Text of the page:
November is the peak month for collisions between cars and deer, according to the Insurance Institute for Highway Safety. It’s estimated that about one in every 100 drivers will be involved in a deer-vehicle collision at some point in his or her life.
While hunters invariably point to such tragedies as justification for killing even more deer, the blame for deer-vehicle collisions falls at least partly on their own shoulders.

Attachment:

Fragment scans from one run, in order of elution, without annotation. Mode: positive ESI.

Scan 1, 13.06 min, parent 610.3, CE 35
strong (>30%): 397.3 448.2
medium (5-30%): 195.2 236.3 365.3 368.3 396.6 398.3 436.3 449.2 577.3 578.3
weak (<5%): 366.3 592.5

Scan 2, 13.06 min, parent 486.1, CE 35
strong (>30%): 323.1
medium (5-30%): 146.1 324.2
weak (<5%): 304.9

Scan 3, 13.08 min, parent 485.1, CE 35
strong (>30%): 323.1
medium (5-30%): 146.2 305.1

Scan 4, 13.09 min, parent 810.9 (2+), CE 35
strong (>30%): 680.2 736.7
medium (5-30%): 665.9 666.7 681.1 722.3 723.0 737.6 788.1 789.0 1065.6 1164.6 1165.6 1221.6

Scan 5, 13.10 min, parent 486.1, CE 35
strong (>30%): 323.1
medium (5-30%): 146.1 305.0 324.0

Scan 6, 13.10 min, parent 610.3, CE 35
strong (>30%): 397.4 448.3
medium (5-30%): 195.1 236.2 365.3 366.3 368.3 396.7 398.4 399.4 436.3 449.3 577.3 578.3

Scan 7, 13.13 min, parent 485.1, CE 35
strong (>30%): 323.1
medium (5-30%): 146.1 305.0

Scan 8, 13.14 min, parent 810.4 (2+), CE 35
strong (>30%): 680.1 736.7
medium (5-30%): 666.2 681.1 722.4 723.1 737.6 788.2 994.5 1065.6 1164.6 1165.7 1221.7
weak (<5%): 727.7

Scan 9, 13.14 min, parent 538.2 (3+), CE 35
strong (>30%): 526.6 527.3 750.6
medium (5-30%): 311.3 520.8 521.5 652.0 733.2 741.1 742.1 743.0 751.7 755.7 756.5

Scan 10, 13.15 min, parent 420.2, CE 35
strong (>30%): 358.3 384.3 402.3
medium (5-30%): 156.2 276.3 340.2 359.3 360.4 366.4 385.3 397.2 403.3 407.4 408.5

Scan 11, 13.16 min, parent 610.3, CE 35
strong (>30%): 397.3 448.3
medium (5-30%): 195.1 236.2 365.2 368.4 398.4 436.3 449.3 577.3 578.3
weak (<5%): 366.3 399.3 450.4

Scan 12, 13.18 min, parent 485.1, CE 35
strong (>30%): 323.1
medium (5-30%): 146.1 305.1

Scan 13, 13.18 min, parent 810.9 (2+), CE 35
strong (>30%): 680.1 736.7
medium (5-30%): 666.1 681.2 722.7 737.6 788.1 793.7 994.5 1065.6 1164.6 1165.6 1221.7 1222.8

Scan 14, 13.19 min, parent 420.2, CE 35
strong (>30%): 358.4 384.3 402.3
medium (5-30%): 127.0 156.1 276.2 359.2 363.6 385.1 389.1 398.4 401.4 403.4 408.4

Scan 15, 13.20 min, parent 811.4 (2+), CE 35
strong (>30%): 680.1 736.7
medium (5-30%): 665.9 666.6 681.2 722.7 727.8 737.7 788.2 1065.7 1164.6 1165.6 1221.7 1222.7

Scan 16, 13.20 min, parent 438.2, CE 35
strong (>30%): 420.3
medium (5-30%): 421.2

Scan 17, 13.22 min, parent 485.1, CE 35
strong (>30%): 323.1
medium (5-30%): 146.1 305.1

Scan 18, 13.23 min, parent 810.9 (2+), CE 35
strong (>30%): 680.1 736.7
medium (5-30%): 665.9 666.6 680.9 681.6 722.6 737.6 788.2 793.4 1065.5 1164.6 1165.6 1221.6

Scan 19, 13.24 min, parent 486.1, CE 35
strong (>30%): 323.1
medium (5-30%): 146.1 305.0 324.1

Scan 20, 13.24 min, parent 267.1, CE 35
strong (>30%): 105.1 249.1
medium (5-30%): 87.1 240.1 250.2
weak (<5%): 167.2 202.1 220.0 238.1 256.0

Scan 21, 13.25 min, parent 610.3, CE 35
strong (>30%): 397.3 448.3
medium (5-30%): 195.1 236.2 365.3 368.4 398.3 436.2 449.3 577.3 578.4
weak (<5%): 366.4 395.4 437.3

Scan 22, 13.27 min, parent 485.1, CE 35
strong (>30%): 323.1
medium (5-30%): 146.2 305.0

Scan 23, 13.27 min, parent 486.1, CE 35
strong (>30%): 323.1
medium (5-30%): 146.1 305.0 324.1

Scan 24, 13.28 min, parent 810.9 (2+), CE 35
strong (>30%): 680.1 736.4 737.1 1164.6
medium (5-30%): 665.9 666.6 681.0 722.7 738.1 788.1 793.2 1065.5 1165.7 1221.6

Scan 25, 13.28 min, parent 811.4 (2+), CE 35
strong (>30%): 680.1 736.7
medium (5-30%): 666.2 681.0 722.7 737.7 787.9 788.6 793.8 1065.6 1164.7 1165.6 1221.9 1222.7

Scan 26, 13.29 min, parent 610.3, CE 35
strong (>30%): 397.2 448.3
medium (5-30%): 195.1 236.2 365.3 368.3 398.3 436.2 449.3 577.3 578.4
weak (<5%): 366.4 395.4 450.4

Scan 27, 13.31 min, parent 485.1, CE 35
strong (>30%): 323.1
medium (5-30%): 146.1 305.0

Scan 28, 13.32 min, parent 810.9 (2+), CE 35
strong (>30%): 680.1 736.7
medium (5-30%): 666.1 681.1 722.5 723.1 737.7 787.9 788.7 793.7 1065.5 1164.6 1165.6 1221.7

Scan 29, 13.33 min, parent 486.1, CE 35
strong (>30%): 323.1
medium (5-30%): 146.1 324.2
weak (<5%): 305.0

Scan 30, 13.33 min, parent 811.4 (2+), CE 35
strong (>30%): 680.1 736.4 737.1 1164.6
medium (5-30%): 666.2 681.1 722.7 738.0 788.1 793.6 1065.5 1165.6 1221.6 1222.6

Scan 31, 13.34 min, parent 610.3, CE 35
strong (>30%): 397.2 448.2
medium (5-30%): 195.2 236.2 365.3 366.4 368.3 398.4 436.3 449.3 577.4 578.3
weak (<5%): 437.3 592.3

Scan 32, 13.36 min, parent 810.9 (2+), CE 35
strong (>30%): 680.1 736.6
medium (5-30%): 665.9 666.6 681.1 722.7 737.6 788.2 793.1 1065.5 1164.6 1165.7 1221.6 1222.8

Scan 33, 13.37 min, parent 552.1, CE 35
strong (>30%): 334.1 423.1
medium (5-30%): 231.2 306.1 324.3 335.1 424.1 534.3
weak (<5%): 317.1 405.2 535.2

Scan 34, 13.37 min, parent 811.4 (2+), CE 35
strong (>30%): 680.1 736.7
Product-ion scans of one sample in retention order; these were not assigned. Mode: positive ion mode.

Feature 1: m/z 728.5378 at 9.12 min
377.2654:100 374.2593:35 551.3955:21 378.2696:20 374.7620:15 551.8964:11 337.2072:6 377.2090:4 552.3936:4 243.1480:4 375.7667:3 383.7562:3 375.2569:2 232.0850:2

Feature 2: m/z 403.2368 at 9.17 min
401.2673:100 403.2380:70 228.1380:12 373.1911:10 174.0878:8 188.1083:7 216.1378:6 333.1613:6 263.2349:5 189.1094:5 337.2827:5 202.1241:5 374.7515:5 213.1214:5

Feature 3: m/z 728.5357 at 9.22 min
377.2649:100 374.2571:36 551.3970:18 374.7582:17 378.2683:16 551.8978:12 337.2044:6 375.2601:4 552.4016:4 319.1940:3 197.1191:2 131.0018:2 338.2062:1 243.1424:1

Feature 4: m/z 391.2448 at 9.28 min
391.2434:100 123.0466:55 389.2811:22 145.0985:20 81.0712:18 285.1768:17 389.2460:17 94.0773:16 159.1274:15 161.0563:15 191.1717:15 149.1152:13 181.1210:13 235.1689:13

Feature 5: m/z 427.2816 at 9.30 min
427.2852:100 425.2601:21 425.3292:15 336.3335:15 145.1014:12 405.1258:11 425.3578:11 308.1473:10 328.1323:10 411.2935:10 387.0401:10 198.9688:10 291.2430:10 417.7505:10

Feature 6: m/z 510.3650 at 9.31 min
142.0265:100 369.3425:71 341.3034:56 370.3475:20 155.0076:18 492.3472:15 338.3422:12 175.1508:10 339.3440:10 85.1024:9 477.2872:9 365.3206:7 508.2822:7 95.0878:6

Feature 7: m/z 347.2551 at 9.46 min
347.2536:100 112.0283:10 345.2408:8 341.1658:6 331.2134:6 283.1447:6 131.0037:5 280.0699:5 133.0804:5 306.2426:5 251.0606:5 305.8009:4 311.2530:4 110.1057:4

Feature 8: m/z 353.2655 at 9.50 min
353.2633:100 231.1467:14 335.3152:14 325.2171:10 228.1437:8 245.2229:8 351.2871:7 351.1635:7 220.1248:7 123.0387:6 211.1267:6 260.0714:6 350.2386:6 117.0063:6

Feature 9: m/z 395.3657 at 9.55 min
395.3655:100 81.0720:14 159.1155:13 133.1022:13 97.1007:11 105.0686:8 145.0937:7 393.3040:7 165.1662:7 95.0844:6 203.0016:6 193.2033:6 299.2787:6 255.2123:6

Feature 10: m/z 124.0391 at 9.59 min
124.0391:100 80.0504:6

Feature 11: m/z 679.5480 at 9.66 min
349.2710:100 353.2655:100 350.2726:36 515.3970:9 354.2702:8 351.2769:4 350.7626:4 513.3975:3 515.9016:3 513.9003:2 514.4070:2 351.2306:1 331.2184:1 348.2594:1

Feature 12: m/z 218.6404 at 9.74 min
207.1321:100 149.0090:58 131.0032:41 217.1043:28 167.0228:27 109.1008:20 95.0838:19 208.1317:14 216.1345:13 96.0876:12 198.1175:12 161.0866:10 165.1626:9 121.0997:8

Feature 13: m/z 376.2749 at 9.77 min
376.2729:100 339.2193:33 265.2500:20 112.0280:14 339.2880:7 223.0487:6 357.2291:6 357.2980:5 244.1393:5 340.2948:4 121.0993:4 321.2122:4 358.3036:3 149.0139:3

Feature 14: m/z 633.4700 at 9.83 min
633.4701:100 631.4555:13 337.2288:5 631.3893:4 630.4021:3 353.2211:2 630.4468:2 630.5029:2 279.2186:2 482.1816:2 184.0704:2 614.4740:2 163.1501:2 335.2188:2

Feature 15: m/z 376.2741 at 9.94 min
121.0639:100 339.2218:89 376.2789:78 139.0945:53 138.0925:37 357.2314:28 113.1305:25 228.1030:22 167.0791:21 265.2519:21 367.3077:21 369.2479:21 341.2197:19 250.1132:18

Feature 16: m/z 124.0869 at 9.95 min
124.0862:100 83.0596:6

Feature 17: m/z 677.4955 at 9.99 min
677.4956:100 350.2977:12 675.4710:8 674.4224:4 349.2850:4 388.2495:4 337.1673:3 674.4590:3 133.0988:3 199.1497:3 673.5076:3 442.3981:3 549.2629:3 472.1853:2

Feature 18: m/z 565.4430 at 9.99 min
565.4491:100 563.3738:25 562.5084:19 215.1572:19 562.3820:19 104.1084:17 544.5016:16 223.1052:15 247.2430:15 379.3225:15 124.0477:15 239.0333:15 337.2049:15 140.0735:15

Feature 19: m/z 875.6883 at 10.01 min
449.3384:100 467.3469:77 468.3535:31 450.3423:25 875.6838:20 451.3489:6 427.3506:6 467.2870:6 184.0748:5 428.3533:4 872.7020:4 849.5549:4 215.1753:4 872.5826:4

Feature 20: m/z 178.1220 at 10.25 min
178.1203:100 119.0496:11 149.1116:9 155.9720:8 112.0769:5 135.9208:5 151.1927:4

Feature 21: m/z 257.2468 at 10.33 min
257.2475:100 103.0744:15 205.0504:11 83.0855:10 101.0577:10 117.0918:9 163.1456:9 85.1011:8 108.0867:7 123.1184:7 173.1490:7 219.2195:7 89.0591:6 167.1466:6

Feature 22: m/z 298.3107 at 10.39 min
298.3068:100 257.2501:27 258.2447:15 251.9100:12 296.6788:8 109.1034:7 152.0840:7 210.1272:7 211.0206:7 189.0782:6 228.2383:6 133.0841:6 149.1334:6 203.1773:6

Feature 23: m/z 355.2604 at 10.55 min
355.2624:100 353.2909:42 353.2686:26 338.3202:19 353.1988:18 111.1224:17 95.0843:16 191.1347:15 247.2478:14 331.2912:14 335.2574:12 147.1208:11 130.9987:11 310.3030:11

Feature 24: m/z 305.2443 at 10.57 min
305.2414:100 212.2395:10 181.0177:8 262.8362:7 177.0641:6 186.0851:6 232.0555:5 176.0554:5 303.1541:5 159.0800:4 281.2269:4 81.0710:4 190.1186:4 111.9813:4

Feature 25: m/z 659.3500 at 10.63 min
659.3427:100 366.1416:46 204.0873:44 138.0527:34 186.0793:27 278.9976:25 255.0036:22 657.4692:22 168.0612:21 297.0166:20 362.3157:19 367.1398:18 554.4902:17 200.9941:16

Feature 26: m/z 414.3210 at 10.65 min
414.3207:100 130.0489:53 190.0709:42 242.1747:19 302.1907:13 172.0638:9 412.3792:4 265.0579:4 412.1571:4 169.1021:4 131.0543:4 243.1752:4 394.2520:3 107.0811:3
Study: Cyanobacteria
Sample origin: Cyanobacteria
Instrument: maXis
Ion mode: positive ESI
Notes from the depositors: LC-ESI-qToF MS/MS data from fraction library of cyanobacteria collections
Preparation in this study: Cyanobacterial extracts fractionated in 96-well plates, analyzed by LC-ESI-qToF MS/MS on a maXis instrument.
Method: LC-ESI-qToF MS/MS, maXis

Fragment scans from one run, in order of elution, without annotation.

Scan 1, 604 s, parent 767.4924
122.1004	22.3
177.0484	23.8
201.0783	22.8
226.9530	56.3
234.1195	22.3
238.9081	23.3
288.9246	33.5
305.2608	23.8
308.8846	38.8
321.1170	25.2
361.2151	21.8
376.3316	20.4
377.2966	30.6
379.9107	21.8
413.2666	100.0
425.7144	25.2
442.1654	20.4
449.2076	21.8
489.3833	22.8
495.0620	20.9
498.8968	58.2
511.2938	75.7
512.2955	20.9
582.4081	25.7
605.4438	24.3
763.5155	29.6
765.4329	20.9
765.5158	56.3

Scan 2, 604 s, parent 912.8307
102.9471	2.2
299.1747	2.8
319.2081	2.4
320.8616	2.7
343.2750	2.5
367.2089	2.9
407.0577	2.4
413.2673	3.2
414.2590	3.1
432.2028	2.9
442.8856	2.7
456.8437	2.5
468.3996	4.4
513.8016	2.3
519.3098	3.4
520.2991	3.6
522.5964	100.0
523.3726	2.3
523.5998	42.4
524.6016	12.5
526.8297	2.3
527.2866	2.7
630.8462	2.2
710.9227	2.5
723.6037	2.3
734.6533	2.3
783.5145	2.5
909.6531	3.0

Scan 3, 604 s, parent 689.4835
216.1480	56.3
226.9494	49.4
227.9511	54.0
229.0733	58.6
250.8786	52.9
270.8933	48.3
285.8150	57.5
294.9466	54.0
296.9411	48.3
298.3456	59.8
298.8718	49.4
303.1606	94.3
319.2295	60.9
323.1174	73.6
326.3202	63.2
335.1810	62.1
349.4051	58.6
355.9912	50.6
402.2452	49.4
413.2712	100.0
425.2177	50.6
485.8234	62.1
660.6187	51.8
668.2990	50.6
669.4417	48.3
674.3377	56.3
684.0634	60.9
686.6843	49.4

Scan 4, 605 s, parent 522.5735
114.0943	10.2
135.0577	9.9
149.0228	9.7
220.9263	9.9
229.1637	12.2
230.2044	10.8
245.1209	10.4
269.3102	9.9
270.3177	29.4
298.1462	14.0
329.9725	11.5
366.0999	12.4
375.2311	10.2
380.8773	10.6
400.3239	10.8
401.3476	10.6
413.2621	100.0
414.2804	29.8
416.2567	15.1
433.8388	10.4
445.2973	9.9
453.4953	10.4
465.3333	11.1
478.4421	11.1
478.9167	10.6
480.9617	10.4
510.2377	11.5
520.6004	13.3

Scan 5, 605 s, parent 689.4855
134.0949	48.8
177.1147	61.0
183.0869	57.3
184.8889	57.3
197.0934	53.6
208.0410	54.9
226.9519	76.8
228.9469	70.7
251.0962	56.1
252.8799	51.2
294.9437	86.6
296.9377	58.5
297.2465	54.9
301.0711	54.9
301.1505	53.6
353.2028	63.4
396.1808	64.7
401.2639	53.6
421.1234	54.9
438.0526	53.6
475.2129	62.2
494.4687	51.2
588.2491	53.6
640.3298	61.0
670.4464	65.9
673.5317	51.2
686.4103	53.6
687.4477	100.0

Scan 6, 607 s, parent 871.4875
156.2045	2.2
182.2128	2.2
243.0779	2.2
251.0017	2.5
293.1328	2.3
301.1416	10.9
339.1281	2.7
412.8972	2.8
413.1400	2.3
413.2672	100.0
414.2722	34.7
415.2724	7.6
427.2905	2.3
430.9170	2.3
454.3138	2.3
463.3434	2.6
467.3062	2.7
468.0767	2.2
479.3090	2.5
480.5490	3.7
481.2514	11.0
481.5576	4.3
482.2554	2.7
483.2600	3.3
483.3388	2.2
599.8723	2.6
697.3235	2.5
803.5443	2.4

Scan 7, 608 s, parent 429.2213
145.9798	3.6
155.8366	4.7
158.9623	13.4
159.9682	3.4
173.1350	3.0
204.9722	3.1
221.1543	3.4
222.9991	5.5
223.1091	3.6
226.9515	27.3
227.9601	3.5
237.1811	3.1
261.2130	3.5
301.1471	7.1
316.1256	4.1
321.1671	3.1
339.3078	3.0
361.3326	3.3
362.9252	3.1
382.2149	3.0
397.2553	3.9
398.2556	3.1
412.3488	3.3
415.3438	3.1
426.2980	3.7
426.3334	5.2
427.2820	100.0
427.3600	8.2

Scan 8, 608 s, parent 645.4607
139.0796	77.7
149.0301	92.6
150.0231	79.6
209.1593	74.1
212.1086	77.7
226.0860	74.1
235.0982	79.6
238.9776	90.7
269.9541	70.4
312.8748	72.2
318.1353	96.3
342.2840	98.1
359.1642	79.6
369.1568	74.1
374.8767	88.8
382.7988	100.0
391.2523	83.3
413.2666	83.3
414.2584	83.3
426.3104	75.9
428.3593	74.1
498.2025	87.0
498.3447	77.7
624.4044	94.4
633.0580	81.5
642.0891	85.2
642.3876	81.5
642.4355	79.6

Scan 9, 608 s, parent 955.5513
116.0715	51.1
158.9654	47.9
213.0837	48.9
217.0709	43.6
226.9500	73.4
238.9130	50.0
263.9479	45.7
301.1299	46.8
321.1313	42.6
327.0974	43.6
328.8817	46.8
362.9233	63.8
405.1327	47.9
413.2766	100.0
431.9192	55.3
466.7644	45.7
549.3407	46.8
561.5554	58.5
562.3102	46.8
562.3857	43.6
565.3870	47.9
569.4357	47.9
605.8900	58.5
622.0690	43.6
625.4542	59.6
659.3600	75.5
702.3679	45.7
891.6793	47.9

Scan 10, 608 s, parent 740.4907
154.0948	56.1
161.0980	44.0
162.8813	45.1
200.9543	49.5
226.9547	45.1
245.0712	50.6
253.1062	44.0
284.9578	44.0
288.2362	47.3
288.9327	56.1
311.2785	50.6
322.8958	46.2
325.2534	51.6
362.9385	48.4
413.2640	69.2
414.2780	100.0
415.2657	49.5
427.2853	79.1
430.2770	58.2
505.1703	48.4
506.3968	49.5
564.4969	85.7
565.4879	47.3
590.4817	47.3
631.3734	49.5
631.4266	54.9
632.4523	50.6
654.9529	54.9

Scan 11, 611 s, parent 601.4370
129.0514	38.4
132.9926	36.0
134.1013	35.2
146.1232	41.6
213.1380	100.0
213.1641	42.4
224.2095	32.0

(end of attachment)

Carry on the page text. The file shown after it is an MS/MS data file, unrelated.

When hunting season turns deer habitat into a war zone, it’s no wonder that the animals panic and run — often right out onto our roadways.
Hunting also increases deer populations—which increases the likelihood that deer-car collisions will occur. Immediately following a hunt, there’s less competition for food. The surviving deer are better nourished, which can lead to a higher reproductive rate and lower neonatal mortality.
Drivers should slow down and watch the road carefully — especially during hunting season — and use high-beam headlights at night when there is no oncoming traffic. If you see one deer, watch for more, as they travel in groups. Be safe.